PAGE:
We’re going to talk about case studies and cover letters, and we are going to workshop some of it. So, you can actually learn how to do it better. And then, we’re, for two days, just going to immerse ourselves in how to make our proposals more successful. How do we increase our win rate? So, that workshop is going to be at the tail end of January in Orlando. By the time this episode airs, it will be on the website.

So, if you want to learn more about it and see the dates and all of that thing, head over to agencymanagementinstitute.com, and under the How We Help tab, you scroll down to Workshops and it’ll be there. So, check that out and don’t miss it because I think it’s going to be awesome. All right. So, I’m going to tell you a little story and some of you were a part of this story, so you’ll recognize it. And others of you, it’ll be new news.

So, life in spring of 2022 for me was really great in a lot of ways, a lot of really good, happy life things happening, but also had some family losses and some family illness and then we’re planning the summit. And there’s just some stressors like all of you have. And I will admit, I have a tendency to be a bit of workaholic.

So, I work a lot of hours and I don’t take a lot of time off on the weekends and I carve time out. I will spend time with family and friends for a couple of hours or a half a day, but I am always going a hundred miles an hour. I suspect you recognize yourself in that description. A lot of you are wired a lot like I am. So, it is the summit, we are in Chicago. We have 300 attendees. We have all these sponsors.

I’m feeling incredible pressure to make that experience as amazing as possible for everyone. Have some family stuff going on at the same time that I’m also worried about. So, I’m feeling very fragmented. And so, on Monday, Monday of the summit is what we call Family Days. So, it’s basically for all of the members who are in attendance. We have a half day of learning together, speakers, panels, things like that. And then, we go to dinner.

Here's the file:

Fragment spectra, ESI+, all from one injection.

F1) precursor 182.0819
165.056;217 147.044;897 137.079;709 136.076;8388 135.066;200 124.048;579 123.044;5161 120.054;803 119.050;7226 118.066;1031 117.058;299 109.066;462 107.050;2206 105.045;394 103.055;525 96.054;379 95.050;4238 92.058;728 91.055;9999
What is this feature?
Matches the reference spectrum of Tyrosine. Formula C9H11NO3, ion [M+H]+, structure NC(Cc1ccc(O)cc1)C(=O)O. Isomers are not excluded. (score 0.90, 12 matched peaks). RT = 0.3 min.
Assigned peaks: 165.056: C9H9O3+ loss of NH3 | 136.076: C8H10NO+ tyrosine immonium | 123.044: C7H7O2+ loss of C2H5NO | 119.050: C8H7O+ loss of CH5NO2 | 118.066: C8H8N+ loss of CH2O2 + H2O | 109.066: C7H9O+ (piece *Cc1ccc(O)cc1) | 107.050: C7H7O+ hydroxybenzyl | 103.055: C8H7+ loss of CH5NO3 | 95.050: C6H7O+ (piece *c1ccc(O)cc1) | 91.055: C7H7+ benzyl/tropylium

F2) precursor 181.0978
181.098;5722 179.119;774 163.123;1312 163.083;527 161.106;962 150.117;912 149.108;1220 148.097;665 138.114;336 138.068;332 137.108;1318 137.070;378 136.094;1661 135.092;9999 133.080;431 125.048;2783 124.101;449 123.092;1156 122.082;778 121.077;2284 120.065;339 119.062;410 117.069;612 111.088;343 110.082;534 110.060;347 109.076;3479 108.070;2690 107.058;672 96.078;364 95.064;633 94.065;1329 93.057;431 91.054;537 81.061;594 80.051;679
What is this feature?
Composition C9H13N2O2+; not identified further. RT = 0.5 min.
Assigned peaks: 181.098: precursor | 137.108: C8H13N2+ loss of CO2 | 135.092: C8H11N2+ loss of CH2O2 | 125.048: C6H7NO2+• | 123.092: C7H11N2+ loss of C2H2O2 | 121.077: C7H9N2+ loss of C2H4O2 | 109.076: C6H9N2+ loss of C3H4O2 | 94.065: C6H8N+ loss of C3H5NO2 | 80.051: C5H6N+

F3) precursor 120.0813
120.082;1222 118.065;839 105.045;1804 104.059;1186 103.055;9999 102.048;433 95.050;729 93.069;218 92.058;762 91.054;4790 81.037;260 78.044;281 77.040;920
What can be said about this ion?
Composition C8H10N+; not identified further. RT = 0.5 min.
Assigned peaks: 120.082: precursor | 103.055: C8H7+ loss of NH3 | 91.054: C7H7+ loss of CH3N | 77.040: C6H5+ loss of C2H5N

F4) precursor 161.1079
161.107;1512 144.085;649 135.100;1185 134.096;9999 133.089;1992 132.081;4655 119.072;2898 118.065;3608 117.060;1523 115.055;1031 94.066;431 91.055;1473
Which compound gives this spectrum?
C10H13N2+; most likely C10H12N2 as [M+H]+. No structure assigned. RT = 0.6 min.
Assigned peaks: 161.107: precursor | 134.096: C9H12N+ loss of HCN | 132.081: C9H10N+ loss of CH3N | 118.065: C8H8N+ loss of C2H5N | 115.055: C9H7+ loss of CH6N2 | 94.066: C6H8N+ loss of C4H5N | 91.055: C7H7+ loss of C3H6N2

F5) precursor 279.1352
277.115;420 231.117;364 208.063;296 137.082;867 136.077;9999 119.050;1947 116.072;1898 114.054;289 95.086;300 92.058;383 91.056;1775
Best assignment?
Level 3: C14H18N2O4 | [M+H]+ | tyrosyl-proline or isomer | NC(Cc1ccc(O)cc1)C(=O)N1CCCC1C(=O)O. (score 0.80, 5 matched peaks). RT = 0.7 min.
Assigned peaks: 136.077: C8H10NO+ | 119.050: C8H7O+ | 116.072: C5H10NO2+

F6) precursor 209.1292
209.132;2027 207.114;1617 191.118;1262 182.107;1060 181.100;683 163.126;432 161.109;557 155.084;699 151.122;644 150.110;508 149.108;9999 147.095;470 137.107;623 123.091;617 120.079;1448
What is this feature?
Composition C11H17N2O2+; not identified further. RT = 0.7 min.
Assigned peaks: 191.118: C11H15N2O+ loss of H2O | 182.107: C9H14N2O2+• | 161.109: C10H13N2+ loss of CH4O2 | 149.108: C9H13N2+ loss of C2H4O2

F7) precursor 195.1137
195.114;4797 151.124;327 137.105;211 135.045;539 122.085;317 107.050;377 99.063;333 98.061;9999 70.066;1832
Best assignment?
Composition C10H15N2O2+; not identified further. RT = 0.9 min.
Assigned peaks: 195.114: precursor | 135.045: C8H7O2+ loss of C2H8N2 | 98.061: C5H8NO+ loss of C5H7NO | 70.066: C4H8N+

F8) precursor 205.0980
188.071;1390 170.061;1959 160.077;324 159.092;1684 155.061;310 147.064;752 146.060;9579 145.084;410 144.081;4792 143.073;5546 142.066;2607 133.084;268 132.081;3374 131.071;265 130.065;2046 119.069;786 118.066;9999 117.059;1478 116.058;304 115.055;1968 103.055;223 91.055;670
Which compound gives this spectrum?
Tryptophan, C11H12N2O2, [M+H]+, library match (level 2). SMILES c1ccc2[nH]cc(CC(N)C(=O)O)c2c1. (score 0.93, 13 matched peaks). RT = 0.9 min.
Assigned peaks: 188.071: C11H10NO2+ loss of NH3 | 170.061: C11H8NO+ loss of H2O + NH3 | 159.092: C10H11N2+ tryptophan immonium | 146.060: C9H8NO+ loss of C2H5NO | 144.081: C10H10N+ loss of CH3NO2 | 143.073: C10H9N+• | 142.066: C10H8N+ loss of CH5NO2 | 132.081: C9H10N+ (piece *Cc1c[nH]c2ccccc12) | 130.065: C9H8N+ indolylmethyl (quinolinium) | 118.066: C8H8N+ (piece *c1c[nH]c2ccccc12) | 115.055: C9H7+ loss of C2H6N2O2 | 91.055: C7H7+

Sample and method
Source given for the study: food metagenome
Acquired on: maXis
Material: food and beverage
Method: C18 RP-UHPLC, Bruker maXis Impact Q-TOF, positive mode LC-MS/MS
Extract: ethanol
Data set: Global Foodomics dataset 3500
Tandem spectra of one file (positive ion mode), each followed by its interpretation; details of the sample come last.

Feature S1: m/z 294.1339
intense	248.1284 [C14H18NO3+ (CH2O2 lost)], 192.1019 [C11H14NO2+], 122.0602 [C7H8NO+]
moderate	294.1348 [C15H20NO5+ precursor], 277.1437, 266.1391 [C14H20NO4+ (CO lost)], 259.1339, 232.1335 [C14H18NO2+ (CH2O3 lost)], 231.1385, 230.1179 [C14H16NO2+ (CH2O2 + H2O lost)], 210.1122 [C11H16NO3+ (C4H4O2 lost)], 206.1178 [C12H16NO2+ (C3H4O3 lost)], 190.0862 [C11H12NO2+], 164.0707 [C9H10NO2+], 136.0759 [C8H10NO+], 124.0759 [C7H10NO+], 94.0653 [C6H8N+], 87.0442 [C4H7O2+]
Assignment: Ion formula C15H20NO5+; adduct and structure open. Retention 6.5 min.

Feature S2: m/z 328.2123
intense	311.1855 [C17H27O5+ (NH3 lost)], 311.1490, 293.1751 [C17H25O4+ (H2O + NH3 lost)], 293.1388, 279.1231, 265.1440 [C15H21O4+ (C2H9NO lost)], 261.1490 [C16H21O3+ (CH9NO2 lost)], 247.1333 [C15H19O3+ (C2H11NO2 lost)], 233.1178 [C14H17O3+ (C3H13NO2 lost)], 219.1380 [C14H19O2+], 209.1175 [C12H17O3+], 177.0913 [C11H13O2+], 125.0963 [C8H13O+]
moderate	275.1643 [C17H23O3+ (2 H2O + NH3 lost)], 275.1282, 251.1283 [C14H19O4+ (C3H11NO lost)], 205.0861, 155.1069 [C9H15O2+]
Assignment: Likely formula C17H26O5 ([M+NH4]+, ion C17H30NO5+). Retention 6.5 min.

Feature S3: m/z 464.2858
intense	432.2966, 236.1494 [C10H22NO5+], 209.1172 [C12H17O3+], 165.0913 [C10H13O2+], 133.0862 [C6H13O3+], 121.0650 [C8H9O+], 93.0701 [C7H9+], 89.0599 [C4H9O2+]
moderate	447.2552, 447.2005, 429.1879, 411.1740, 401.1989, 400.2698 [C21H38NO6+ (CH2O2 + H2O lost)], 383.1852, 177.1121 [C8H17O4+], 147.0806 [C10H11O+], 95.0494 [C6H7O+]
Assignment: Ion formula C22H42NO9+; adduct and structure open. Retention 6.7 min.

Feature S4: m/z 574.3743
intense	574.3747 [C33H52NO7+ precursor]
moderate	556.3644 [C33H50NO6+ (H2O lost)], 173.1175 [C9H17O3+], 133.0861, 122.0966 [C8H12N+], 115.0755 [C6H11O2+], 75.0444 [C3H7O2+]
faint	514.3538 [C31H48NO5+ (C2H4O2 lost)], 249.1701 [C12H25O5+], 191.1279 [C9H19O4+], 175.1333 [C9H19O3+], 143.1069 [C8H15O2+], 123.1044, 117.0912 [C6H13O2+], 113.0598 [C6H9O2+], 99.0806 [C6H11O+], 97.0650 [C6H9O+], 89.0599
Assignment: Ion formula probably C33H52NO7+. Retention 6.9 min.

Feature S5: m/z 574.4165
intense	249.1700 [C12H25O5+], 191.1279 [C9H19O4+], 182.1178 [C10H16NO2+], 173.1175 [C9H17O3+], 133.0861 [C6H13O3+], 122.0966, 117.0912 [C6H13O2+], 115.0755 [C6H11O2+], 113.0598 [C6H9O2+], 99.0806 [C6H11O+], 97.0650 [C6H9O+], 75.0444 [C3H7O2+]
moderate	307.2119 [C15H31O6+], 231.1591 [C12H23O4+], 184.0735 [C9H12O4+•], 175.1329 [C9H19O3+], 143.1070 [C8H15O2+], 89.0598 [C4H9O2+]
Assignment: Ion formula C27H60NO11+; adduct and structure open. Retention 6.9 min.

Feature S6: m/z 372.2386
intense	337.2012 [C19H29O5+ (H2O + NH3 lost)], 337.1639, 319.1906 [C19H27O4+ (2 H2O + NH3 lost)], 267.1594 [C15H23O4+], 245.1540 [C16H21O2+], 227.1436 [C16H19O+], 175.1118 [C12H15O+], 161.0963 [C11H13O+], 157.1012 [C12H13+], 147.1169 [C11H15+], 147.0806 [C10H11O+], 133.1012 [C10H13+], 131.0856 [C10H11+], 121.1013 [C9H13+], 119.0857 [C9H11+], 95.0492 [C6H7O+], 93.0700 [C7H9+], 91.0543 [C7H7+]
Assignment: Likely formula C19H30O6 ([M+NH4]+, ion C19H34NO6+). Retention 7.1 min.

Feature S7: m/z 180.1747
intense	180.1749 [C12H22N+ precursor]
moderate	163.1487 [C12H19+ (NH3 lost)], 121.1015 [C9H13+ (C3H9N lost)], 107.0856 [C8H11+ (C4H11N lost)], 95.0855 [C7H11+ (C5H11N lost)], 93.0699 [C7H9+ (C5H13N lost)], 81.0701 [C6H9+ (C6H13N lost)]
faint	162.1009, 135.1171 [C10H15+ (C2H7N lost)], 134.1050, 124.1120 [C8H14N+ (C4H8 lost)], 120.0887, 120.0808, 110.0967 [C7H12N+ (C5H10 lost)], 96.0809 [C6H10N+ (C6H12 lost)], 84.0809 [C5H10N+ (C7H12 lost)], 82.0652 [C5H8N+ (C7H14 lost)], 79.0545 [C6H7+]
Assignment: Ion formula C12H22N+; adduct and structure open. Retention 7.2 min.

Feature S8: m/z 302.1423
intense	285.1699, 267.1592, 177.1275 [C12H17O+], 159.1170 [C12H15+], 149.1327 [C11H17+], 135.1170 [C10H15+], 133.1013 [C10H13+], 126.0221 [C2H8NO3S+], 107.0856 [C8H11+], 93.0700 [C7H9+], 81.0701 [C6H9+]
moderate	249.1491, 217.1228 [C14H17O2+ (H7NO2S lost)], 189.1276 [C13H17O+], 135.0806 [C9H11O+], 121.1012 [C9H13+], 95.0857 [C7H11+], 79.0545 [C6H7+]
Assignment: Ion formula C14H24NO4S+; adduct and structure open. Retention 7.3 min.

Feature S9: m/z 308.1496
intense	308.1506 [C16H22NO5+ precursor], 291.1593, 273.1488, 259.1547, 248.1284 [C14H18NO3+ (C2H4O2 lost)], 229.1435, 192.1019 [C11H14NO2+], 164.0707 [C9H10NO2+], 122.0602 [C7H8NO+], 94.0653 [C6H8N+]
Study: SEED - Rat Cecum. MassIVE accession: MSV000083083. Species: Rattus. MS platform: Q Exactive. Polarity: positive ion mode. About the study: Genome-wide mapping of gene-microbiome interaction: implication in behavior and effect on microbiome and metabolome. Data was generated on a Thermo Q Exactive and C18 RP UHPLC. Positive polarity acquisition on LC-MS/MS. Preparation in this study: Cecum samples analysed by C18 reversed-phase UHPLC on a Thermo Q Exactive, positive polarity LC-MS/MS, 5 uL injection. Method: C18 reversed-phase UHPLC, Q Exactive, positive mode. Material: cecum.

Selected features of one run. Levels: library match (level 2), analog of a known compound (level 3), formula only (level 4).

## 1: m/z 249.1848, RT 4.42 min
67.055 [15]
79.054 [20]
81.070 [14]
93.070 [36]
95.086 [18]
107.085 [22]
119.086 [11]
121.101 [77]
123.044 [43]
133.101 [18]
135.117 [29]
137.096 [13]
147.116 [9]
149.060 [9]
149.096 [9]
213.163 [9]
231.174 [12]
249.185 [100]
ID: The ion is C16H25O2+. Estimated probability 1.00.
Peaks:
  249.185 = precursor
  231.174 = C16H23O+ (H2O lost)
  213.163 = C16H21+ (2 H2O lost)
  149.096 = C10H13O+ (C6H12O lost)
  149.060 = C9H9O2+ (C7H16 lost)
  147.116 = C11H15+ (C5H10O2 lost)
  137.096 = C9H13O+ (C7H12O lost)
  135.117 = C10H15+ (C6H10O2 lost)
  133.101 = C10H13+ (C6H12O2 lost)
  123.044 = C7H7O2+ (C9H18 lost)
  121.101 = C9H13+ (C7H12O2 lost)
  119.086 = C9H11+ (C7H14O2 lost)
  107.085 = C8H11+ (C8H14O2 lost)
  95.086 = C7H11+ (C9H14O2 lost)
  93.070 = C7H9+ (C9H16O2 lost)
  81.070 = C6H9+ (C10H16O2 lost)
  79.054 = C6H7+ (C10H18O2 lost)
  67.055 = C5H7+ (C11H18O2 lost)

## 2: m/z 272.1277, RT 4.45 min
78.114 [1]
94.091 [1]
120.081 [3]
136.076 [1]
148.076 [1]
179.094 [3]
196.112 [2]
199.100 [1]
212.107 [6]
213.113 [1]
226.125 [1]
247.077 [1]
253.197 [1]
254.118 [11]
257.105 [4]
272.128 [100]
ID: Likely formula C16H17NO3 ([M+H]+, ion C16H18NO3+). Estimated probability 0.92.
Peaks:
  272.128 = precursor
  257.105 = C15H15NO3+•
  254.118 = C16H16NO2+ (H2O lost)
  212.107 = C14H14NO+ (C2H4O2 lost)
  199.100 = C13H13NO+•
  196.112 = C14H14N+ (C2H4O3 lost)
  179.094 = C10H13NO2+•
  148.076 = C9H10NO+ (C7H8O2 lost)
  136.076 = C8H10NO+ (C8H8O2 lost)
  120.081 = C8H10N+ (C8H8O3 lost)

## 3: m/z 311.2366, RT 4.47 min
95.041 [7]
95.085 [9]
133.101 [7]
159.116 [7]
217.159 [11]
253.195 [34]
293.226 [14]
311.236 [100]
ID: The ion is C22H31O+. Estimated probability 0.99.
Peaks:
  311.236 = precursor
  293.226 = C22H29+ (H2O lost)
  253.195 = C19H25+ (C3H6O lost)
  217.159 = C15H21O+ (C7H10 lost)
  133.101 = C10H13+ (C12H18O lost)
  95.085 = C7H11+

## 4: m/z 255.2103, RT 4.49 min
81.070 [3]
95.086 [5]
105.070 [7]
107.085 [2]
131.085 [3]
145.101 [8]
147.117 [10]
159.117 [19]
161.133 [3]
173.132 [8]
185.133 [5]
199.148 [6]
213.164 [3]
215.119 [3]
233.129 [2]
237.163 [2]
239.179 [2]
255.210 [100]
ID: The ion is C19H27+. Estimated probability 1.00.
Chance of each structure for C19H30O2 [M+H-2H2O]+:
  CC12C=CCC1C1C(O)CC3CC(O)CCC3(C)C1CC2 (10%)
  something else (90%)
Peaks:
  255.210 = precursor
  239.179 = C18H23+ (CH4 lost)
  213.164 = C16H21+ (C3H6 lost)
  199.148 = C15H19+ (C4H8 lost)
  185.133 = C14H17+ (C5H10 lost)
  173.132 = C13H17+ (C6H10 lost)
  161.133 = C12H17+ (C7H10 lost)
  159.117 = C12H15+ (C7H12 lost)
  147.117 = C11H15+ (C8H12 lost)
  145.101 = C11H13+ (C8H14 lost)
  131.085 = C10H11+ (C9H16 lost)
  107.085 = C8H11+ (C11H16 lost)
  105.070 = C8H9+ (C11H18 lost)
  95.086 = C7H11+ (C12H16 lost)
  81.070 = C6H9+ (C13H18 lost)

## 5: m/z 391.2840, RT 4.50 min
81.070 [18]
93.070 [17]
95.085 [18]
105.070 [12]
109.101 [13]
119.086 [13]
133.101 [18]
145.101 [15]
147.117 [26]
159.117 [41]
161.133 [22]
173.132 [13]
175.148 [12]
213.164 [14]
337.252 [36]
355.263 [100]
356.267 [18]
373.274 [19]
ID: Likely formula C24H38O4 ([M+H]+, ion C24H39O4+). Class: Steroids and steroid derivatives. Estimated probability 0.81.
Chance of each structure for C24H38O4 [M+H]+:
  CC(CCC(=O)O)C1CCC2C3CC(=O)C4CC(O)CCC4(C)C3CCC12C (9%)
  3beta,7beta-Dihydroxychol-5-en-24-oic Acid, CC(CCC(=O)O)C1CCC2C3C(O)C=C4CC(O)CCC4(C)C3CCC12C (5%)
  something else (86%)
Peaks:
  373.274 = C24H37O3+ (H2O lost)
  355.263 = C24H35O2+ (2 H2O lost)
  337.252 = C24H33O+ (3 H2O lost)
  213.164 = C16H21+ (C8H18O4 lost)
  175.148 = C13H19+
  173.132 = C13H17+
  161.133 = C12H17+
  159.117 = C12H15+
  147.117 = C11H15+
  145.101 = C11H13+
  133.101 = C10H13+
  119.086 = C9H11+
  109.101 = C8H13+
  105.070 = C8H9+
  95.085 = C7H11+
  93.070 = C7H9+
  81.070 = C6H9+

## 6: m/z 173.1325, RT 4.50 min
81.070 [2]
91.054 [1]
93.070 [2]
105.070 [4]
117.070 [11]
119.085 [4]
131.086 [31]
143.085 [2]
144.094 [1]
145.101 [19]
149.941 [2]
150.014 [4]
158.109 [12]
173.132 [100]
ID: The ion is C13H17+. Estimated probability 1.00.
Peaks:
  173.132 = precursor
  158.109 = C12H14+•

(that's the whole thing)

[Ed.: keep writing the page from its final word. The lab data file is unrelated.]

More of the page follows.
And it’s such a great day. I’m with 150 people that I know really well that I genuinely love. I am so excited to be with all of them, but I also have to be on. I’m on stage a lot. I’m the conductor of the orchestra, if you will. So, that particular Monday, which was a couple of months ago now, I didn’t do a very good job of taking care of myself. I didn’t get a good night’s sleep the night before. I was not staying as hydrated. I was so scattered and stretched.

I didn’t eat very well that day. And again, I’m on. So, I’m high energy the entire day. There’s stuff going on at home that I’m trying to keep track of. And again, a lot of good things, but also a lot of stressful things. So, for many of you, this is like your normal life. Like it’s my normal life. Well, anyway, so the day is really great. We have great panels. Everybody’s feeling high energy. We all go to dinner.

And I’m walking the room. Everybody’s seated for dinner and I’m walking the room, talking to people, almost like, you’re the host of a wedding. That’s what it felt like to me. Like I wanted to make sure I said hi to everybody and saw everybody and hugged everybody. And finally, somebody said, “You know what? You need to sit down and eat.” So, I sat down and I passed out, and I could feel myself getting so lightheaded. I passed out and I hit my head really hard on the floor.

Long story short. So, here I am in front of 150 of my friends who are clients, freak them all out. They call the paramedics, cops come. It was awful. And then, I had the summit still. So, long story short, I stayed in Chicago. I was present at the summit. I gave my keynote, but I felt really lousy. Whenever I didn’t have to be on stage or in front of everybody, I was in my hotel room sleeping, and I felt bad.

I just didn’t feel good. So, I had a headache and I was nauseous and I didn’t get sick or anything like that. So, we were assuming that there was no concussion, but when I got home, my family insisted that I go see a doctor. And long story short, I did have a concussion and it took me six weeks to really recover from that concussion. I slept all the time. It really reduced my screen time because I had to. I just didn’t feel good.

And I now finally am feeling full of energy again, feeling strong, feeling healthy. And I’m telling you all of this because our lives are pressure cookers. And what happened on that Monday night was my body said, “We’ve been trying to get your attention. We’ve been trying to tell you to slow down. We’ve been trying to tell you to not work so much. We’ve been trying to tell you to manage your stress. We’ve been trying to tell you to drink more water and eat healthier and all the things.”